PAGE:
Kaine’s Conscience and His Party’s Hard Line on Abortion

EDITORIAL: The implications of the Democratic vice-presidential nominee’s embrace of his party’s radical pro-abortion agenda, for the nation and for his own Catholic faith.

(photo: Sen. Tim Kaine Twitter)

“I’ve got a personal feeling about abortion, but the right role for government is to let women make their own decisions,” said Sen. Timothy Kaine of Virginia, the Democratic Party’s vice-presidential nominee and a member of St. Elizabeth Catholic Church in Richmond, Va.

Introduced as a “traditional Catholic” in media coverage of his selection as Hillary Clinton’s running mate, the former governor of Virginia has earned a 100% voting record from NARAL Pro-Choice America since 2012, when he was elected to the U.S. Senate.

Kaine thus follows a long line of self-identified “Catholic” political leaders who have embraced Mario Cuomo’s “personally opposed, but” formulation, which sought to explain how a Catholic lawmaker could support legislation backing abortion without violating his conscience. Yes, back in 1984, Cuomo’s landmark speech, “Religious Belief and Public Morality: A Catholic Governor’s Perspective,” made headlines because his effort to segregate his personal beliefs as a Catholic from his public role as a lawmaker was still viewed as something novel.

In the 2016 election cycle, what’s news is that radical elements within Cuomo’s party have moved on. Language in the 2016 Democratic Party’s platform calls for the repeal of critical legislation that acknowledges and respects moral opposition to the direct killing of innocent human life decades after the U.S. Supreme Court made access to abortion a constitutional right.

Kaine made no reference to this striking shift in his July 27 speech at the Democratic National Convention in Philadelphia that embodied the Cuomo doctrine, with repeated references to faith and then an assurance that Clinton will safeguard Roe v. Wade, but pro-life activists in  his party raised the alarm.

“The 2016 Democratic platform is a flat-out betrayal of millions of Democrats, undoing policies that have kept us in the party working toward common progressive goals on a host of other issues,” stated Kristen Day, executive director of Democrats for Life, and Charles Camosy, an associate professor of theological and social ethics at Fordham University, in a July 25 op-ed column in the Los Angeles Times.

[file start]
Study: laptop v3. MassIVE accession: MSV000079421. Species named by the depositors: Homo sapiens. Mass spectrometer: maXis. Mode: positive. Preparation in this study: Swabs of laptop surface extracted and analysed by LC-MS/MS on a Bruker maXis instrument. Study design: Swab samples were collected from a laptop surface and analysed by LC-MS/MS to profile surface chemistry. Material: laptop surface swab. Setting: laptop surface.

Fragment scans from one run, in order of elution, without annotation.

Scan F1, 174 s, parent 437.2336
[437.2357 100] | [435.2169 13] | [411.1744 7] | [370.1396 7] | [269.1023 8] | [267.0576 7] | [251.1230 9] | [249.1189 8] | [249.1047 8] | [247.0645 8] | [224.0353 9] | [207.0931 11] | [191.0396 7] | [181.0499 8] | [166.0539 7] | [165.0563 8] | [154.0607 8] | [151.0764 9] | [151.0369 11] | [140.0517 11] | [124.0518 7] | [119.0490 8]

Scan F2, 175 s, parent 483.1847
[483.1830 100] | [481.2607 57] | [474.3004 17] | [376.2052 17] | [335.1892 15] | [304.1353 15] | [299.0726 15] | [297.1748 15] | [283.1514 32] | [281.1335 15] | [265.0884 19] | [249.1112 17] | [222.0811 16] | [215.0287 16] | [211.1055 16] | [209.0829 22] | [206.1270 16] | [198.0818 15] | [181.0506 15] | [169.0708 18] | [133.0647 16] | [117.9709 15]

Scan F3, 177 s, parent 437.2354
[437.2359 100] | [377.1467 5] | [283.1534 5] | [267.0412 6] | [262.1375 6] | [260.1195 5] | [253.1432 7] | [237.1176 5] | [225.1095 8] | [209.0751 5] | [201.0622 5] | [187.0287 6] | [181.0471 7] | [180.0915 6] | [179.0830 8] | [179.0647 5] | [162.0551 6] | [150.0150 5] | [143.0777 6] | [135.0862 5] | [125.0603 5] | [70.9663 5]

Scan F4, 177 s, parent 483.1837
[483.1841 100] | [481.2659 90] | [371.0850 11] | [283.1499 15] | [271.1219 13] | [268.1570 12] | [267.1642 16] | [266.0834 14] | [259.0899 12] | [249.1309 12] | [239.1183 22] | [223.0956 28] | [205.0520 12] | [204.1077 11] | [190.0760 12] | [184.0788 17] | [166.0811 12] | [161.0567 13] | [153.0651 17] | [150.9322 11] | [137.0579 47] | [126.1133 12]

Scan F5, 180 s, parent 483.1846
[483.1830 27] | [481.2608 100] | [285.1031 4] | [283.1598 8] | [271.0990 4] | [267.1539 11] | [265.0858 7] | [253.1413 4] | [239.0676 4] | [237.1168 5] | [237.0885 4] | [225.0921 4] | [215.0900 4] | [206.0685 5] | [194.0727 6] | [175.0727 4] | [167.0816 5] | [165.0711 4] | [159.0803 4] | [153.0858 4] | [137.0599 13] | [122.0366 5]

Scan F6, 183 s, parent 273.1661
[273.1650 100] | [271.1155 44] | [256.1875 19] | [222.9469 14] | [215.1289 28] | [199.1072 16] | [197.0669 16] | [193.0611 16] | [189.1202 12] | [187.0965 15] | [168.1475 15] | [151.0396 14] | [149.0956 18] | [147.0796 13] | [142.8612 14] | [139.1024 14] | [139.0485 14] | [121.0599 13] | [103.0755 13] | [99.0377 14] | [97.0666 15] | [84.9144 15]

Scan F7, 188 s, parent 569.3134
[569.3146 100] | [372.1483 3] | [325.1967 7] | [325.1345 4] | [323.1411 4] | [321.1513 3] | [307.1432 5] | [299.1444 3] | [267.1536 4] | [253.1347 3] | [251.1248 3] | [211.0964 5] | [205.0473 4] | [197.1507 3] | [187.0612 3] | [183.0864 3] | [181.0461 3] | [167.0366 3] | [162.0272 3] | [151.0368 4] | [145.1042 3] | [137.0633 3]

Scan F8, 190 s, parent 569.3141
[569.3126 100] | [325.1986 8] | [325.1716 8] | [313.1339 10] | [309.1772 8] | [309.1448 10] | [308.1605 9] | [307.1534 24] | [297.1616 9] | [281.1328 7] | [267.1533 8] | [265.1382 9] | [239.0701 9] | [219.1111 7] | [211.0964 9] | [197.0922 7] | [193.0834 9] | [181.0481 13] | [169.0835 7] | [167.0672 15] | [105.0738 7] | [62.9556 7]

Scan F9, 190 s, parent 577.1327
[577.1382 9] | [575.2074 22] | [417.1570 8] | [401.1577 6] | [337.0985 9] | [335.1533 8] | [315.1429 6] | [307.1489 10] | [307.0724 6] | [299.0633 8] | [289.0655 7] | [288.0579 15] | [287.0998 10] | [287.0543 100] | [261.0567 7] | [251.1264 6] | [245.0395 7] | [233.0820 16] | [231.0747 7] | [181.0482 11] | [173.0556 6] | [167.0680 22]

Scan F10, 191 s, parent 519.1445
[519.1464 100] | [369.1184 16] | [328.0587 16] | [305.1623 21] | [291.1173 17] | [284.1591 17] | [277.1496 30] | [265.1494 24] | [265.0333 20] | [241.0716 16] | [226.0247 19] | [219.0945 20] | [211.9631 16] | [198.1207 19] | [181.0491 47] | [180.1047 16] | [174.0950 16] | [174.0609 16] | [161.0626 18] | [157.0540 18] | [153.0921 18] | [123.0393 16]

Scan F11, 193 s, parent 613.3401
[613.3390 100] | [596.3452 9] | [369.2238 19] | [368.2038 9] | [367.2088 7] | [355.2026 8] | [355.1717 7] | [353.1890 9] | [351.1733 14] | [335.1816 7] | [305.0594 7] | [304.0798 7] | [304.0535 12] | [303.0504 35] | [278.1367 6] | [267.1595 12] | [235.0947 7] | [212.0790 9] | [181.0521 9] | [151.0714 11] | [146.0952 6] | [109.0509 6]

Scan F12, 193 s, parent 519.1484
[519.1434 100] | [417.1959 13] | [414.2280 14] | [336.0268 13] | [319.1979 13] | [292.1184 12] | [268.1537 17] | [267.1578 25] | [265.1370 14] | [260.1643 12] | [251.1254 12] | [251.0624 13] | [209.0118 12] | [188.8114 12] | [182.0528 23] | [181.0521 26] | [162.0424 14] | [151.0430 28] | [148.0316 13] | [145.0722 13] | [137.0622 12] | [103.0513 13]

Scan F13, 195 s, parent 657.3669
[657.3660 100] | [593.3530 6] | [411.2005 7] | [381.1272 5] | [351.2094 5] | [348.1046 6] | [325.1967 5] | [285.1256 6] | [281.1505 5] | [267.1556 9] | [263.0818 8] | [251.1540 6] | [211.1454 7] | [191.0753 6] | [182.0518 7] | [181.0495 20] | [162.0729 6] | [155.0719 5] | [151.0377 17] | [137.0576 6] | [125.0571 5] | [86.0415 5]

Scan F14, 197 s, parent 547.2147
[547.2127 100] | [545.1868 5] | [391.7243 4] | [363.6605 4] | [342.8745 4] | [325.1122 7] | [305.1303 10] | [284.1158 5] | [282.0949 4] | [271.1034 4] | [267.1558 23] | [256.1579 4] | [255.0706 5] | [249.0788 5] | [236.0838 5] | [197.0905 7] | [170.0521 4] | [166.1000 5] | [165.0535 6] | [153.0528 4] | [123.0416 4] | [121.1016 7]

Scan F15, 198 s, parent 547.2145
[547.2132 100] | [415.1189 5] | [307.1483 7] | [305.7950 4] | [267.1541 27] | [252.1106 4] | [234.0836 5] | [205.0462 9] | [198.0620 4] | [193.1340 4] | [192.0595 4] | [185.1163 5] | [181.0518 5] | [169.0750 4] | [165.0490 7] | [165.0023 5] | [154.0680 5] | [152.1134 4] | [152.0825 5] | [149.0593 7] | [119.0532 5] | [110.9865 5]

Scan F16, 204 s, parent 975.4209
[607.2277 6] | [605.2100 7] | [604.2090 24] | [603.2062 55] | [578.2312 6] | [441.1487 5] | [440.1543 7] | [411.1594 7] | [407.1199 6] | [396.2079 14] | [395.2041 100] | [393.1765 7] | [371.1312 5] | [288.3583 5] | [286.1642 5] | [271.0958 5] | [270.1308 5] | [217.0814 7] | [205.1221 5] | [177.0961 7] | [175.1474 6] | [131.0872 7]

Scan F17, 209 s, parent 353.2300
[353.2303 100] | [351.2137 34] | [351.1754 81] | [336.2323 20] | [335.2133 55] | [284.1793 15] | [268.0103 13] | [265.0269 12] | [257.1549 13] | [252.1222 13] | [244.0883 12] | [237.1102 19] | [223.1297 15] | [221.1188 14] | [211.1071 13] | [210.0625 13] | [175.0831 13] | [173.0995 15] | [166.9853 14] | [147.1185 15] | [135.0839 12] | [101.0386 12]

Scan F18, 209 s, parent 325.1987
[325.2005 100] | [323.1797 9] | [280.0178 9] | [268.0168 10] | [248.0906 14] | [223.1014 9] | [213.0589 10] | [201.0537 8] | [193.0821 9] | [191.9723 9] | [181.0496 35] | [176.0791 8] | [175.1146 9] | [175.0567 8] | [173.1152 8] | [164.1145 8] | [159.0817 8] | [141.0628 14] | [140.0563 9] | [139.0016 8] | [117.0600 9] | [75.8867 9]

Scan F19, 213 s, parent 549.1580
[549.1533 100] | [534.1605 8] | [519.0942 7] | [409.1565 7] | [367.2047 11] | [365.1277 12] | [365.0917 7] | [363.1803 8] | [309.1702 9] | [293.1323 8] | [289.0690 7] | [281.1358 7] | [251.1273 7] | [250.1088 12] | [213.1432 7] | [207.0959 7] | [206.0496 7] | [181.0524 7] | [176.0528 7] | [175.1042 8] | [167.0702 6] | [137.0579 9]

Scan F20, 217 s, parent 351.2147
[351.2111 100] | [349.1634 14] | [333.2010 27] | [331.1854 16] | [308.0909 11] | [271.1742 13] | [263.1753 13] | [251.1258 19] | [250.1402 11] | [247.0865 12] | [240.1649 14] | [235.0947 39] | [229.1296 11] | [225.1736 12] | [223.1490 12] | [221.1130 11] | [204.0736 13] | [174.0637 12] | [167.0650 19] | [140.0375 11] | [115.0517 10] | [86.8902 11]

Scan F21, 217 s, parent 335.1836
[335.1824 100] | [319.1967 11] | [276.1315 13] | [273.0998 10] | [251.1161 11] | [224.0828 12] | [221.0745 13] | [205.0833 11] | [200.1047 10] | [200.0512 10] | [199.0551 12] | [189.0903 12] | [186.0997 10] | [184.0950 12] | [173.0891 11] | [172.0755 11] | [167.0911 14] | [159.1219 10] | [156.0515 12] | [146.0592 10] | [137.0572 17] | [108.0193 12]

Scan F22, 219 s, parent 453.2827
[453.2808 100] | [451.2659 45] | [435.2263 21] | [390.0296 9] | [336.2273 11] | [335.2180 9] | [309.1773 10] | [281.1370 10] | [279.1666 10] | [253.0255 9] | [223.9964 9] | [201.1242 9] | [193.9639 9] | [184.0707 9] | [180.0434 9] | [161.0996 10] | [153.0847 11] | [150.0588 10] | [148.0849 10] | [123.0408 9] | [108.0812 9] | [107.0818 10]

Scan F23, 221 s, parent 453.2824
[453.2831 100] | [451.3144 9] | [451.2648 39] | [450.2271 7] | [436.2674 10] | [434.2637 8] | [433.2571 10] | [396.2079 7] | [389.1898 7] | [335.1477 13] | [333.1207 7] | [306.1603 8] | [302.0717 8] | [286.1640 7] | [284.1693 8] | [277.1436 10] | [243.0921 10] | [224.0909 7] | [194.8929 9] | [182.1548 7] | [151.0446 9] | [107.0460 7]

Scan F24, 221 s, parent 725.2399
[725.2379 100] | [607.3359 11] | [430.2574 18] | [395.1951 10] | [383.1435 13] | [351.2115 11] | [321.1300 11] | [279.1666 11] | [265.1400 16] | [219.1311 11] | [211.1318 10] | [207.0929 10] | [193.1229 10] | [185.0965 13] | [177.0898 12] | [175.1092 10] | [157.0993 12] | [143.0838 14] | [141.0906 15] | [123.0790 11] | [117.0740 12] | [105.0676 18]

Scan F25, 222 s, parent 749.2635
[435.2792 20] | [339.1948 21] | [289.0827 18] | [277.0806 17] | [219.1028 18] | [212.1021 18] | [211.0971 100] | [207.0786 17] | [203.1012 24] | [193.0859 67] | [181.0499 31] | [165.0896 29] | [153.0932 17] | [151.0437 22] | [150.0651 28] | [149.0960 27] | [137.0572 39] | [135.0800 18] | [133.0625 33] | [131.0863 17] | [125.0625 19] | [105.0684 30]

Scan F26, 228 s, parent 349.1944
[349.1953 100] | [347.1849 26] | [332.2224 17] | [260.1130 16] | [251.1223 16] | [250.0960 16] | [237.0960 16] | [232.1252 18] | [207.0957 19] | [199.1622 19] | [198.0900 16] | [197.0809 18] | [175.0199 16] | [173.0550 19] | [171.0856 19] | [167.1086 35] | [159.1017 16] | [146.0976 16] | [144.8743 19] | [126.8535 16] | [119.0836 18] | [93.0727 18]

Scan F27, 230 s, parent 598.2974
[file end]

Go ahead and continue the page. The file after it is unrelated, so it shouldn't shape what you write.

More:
“Most significantly, the platform calls for the repeal of the Hyde and Helms amendments, which prevent taxpayer funds from being used to pay for abortions,” Day and Camosy said. “This would force those who object to abortion to contribute to what we believe would be government-funded killing, and it would eradicate policies that have already saved hundreds of thousands of lives.”

Even as opposition to legal abortion has increased since Cuomo’s day, and polls chart rising support for restrictions on the practice, the abortion-rights movement and its allies in federal and state government have become increasingly intolerant of pro-life values.

As Day explained in her column for the Times, supporters of Roe v. Wade now frame access to abortion “until viability” as accepted belief. Thus abortion supporters view any restrictions on the practice as a threat to the health and well-being of the American people.

This argument provides context for the well-documented push to subsidize elective abortions with taxpayer dollars flowing to health plans covered under Obamacare. It also helps to explain why the U.S. bishops are worried that physicians could soon be forced to participate in abortions or risk losing their licenses to practice medicine.

“The vast majority of medical personnel — 85% of OB-GYNs, specifically — do not want to be involved in abortion,” said Cardinal Timothy Dolan of New York and Archbishop William Lori of Baltimore, as chairmen of the U.S. Conference of Catholic Bishops’ Committee on Pro-Life Activities and Ad Hoc Committee for Religious Liberty, respectively.

Their July 13 statement celebrated the passage of the bipartisan Conscience Protection Act of 2016 in the U.S. House of Representatives.